Check the weather before you set out as the road to this campground can become boggy when it rains.

  • Unsealed roads

Vehicle access

  • 2WD vehicles

Weather restrictions

  • Dry weather only


Parking is available at Iron Pot Creek campground in hard-packed ground carparks and next to individual campsites.

Best times to visit

There are lots of great things waiting for you in Toonumbar National Park. Here are some of the highlights.


Take a spectacular scenic drive through the rainforest on Toonumbar Forest Drive Picnic at Sherwood lookout and soak up the spectacular views to Mount Lindesay and the McPherson Range .


Witness the burst of colour of new red leaf tips on giant red cedars from the soaring vantage point of the Murray Scrub lookout. Or gaze up at the glowing canopy from down below on the Murray Scrub walking track.


Camp at Iron Pot campground where you can drink from and swim in the pristine waters of Iron Pot Creek. On a hot summer day, enjoy a walk through the cool, shady rainforest at Murray Scrub walking track. .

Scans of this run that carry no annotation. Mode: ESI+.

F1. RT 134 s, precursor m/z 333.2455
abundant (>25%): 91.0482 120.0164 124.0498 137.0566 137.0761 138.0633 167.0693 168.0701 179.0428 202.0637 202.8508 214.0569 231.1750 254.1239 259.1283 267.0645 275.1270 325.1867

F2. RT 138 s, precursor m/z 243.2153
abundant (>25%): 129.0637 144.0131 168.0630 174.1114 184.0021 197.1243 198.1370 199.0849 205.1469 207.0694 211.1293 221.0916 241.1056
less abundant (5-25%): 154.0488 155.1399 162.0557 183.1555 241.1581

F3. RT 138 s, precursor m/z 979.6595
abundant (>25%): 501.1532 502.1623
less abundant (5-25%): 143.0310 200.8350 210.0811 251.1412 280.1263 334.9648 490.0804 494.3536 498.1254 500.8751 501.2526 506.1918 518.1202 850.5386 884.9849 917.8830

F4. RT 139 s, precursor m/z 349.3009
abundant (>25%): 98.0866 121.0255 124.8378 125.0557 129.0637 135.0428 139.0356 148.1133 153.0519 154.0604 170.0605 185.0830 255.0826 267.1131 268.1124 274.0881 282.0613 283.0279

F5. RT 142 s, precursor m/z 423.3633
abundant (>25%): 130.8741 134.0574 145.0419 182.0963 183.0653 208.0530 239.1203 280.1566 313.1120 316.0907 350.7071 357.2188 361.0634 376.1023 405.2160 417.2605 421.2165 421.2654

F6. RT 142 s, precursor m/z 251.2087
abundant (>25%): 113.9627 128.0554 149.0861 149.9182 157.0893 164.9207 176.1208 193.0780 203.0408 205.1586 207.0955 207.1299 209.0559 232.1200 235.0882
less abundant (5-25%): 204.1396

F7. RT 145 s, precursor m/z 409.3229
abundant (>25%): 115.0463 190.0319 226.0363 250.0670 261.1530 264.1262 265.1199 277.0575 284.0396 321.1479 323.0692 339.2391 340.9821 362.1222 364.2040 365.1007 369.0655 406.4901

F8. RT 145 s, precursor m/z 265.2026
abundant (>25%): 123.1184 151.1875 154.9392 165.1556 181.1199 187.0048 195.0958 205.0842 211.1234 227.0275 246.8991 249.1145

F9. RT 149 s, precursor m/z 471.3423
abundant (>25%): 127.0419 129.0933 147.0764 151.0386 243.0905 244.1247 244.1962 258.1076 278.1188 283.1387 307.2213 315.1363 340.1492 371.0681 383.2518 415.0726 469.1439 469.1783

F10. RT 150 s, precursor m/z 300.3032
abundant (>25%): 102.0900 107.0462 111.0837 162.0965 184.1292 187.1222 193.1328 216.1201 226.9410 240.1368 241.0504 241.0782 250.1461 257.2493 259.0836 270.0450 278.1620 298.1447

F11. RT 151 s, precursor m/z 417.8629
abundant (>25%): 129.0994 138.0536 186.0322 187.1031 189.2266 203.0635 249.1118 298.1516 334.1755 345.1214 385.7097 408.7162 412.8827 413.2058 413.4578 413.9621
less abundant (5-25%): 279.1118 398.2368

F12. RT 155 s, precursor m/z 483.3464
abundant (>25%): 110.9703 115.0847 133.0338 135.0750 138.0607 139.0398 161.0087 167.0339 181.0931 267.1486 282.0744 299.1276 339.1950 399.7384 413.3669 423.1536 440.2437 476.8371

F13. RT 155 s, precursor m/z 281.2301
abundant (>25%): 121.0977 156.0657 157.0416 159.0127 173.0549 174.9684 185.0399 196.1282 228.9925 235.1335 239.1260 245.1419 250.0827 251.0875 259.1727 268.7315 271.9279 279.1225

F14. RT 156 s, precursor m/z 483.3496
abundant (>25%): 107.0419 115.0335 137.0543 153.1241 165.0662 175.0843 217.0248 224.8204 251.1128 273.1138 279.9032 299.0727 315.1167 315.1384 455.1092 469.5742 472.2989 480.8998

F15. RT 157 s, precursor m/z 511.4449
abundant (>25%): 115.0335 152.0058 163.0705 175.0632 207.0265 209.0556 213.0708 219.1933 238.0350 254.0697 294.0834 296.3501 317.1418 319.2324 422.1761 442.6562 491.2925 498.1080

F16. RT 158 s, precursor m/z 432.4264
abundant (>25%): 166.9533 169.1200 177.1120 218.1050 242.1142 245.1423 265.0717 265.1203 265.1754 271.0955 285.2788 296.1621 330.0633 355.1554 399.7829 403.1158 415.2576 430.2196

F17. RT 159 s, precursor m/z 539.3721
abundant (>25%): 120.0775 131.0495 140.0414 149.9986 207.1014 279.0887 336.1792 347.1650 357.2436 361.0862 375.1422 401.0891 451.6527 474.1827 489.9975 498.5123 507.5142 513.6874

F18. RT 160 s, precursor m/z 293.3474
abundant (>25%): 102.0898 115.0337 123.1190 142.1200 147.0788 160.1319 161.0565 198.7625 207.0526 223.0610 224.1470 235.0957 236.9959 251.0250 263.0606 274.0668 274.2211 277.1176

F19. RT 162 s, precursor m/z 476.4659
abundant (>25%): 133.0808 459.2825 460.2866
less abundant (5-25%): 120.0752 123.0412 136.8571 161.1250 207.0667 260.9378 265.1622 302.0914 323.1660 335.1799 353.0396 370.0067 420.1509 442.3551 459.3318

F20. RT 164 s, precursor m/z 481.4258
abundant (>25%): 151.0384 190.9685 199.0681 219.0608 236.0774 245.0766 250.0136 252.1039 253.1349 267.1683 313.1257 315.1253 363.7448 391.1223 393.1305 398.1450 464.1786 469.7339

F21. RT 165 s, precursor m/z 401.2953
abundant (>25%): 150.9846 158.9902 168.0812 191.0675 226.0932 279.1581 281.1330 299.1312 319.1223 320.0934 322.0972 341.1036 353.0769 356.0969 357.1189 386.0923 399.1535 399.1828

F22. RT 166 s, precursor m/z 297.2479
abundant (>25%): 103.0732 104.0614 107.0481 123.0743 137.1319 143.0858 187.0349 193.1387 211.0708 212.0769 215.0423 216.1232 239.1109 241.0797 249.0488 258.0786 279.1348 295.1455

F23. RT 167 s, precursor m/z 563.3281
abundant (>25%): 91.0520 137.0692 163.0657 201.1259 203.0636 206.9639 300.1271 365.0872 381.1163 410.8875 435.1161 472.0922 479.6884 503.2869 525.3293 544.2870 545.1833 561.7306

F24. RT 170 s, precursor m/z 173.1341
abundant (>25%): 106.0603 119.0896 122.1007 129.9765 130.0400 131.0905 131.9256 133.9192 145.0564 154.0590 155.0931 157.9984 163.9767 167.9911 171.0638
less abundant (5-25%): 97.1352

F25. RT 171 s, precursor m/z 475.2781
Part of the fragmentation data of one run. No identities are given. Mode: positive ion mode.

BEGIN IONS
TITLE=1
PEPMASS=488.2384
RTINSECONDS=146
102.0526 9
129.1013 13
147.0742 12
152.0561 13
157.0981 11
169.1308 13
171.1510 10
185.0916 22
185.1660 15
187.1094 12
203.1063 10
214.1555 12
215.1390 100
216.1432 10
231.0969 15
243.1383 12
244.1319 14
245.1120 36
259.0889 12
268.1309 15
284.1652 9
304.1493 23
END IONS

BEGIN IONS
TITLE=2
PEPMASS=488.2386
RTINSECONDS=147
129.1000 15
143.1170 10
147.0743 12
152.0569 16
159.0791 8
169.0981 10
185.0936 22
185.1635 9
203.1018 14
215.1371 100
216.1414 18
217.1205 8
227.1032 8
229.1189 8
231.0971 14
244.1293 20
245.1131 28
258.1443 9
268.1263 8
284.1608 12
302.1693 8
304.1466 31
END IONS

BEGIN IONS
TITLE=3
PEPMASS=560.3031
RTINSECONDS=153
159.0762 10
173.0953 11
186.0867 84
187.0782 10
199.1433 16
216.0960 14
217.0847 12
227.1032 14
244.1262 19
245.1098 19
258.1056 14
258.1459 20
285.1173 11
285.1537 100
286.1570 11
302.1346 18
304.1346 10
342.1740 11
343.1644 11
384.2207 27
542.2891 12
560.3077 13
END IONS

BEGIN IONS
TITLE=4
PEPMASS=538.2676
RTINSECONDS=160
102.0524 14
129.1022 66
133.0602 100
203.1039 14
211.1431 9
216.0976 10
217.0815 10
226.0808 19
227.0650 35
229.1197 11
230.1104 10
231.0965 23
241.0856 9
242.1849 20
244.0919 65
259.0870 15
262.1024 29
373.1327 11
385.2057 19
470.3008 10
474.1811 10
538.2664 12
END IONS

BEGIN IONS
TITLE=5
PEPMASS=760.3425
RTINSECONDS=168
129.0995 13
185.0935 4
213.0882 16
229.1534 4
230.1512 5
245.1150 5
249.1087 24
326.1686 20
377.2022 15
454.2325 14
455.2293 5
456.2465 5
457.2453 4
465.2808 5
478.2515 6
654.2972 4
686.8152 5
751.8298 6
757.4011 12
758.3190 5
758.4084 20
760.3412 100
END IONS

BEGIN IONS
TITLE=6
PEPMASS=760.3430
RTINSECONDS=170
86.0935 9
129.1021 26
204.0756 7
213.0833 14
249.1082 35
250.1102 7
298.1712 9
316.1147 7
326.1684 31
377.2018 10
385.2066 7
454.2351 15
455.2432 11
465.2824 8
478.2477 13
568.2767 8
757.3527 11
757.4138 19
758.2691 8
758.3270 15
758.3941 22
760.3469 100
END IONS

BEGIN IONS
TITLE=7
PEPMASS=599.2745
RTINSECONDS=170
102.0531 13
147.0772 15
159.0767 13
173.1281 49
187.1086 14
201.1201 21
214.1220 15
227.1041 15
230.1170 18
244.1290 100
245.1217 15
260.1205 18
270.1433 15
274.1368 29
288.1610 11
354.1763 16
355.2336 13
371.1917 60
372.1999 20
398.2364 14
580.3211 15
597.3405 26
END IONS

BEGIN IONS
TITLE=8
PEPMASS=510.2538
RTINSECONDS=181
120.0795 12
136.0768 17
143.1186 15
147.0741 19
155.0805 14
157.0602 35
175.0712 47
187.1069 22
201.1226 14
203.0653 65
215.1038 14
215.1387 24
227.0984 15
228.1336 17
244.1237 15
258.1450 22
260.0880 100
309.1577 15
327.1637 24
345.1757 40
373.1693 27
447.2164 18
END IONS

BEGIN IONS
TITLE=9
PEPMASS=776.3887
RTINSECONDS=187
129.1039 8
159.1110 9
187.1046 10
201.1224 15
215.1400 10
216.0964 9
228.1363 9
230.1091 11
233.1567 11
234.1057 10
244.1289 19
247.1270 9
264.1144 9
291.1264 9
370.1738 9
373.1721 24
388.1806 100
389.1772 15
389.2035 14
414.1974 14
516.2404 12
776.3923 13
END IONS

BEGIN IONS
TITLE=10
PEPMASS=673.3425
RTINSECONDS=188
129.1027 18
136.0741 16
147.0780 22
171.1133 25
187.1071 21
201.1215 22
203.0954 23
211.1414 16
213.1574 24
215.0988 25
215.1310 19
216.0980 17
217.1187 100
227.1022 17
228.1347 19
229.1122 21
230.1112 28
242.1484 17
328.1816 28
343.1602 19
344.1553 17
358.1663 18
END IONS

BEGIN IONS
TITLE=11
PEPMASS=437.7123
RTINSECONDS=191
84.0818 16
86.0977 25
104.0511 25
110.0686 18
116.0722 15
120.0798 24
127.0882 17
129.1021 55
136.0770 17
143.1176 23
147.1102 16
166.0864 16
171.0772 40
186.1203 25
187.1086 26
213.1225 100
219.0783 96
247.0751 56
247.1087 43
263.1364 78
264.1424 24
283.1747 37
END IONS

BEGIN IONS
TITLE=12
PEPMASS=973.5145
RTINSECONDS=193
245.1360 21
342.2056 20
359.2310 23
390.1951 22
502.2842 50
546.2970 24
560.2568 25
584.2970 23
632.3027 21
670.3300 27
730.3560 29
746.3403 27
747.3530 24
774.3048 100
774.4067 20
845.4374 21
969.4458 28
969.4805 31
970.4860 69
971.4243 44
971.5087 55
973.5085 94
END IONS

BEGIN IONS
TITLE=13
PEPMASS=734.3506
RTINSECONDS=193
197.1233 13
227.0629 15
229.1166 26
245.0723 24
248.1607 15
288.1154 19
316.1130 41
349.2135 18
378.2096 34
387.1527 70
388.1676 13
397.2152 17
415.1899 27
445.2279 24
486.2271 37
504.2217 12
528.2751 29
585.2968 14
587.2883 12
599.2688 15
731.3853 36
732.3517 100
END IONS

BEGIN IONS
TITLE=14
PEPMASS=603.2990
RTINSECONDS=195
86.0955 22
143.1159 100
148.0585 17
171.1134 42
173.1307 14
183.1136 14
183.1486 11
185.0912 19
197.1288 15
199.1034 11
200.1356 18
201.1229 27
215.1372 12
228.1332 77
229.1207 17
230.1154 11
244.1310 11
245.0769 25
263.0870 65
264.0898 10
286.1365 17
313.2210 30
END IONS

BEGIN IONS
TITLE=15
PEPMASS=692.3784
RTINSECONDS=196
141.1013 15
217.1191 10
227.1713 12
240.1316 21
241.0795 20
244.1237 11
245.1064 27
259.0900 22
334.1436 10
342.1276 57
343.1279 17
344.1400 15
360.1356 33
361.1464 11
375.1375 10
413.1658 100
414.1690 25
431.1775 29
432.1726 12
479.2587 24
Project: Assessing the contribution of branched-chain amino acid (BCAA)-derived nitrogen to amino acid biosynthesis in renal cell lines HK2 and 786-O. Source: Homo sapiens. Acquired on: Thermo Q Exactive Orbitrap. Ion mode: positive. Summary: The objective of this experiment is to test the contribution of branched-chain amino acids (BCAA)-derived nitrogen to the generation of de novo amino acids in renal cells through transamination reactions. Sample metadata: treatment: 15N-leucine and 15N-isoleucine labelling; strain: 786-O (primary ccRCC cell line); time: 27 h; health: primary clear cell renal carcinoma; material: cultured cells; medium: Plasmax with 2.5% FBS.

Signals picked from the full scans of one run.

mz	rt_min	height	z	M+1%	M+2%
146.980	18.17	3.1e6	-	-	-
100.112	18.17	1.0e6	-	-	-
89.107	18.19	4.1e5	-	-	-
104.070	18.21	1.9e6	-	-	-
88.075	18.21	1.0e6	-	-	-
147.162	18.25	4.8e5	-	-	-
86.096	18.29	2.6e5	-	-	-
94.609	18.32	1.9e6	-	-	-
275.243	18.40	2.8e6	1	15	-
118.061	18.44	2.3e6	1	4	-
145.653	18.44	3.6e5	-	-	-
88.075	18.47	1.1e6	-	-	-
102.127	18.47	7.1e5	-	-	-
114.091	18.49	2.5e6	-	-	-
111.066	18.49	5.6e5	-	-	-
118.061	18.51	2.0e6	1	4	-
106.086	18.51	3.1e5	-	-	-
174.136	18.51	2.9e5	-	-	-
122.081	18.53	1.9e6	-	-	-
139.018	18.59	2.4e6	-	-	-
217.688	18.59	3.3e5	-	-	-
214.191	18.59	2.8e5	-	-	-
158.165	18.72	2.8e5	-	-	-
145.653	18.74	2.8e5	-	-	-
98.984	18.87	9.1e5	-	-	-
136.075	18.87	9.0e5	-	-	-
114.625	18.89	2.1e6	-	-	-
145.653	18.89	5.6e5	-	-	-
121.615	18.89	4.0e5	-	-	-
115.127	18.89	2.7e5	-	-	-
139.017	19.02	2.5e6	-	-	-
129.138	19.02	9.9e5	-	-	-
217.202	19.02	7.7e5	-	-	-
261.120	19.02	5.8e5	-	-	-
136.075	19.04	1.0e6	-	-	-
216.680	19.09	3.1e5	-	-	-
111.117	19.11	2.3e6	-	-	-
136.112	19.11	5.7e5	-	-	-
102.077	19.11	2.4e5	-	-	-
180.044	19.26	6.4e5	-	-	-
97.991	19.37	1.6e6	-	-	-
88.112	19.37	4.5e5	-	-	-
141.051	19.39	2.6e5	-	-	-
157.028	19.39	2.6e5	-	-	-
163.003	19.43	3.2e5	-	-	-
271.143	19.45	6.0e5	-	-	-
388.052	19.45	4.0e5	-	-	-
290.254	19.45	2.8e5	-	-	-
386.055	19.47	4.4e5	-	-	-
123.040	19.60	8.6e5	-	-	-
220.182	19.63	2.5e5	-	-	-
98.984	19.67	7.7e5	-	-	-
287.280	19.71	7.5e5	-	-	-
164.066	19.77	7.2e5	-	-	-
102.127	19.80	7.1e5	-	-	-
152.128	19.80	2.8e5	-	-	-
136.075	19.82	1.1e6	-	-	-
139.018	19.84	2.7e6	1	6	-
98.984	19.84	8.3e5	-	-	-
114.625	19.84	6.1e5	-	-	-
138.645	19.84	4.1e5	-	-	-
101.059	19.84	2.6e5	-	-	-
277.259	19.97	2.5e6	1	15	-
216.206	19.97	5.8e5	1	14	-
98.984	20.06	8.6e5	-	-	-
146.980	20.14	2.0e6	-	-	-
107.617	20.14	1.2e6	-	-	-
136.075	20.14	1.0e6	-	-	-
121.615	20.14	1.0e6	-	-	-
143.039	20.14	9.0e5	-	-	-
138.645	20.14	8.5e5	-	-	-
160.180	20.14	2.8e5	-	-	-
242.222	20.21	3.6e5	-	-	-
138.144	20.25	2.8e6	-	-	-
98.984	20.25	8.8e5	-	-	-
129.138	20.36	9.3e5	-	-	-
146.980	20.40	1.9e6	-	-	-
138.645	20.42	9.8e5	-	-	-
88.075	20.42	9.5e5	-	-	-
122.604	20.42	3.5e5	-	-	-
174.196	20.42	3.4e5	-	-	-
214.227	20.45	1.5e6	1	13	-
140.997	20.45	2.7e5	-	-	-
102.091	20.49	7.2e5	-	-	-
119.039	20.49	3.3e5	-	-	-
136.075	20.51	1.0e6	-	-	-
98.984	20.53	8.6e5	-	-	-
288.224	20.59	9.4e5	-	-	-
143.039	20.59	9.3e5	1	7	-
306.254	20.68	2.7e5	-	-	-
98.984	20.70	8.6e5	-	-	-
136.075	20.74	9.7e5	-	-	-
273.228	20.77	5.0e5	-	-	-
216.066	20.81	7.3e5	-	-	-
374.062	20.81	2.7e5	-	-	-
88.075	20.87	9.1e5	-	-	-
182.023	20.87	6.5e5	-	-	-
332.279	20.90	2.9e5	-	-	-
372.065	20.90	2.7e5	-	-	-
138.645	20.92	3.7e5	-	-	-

Watch mist rise from the rainforest valleys below from Murray Scrub lookout.

Weather, temperature and rainfall

Summer temperature


15°C and 30°C


Wettest month


Driest month


The area’s highest recorded rainfall in one day



  • Water is not available at this campground.
  • Rubbish bins are not available – please take rubbish with you when leaving.


There are 2 toilet blocks with non-flush toilets at the campground. The toilets have enough space for a wheelchair, but there are no grab rails inside.

The toilets have a timber walkway with handrails leading up to the entrance.

  • Non-flush toilets

Picnic tables

Barbecue facilities

  • Wood barbecues (bring your own firewood)

Step-free access

The campground is mostly flat and step-free, but there are no pathways. You'll need to cross over flat grass and hard-packed ground to reach the facilities.

Maps and downloads

Safety messages

Camping safety

Whether you're pitching your tent on the coast or up on the mountains, there are many things to consider when camping in NSW national parks. Find out how to stay safe when camping.

Fire safety

During periods of fire weather, the Commissioner of the NSW Rural Fire Service may declare a total fire ban for particular NSW fire areas, or statewide. Learn more about total fire bans and fire safety.

Fishing safety

Fishing from a boat, the beach or by the river is a popular activity for many national park visitors. If you’re planning a day out fishing, check out these fishing safety tips.

Mobile safety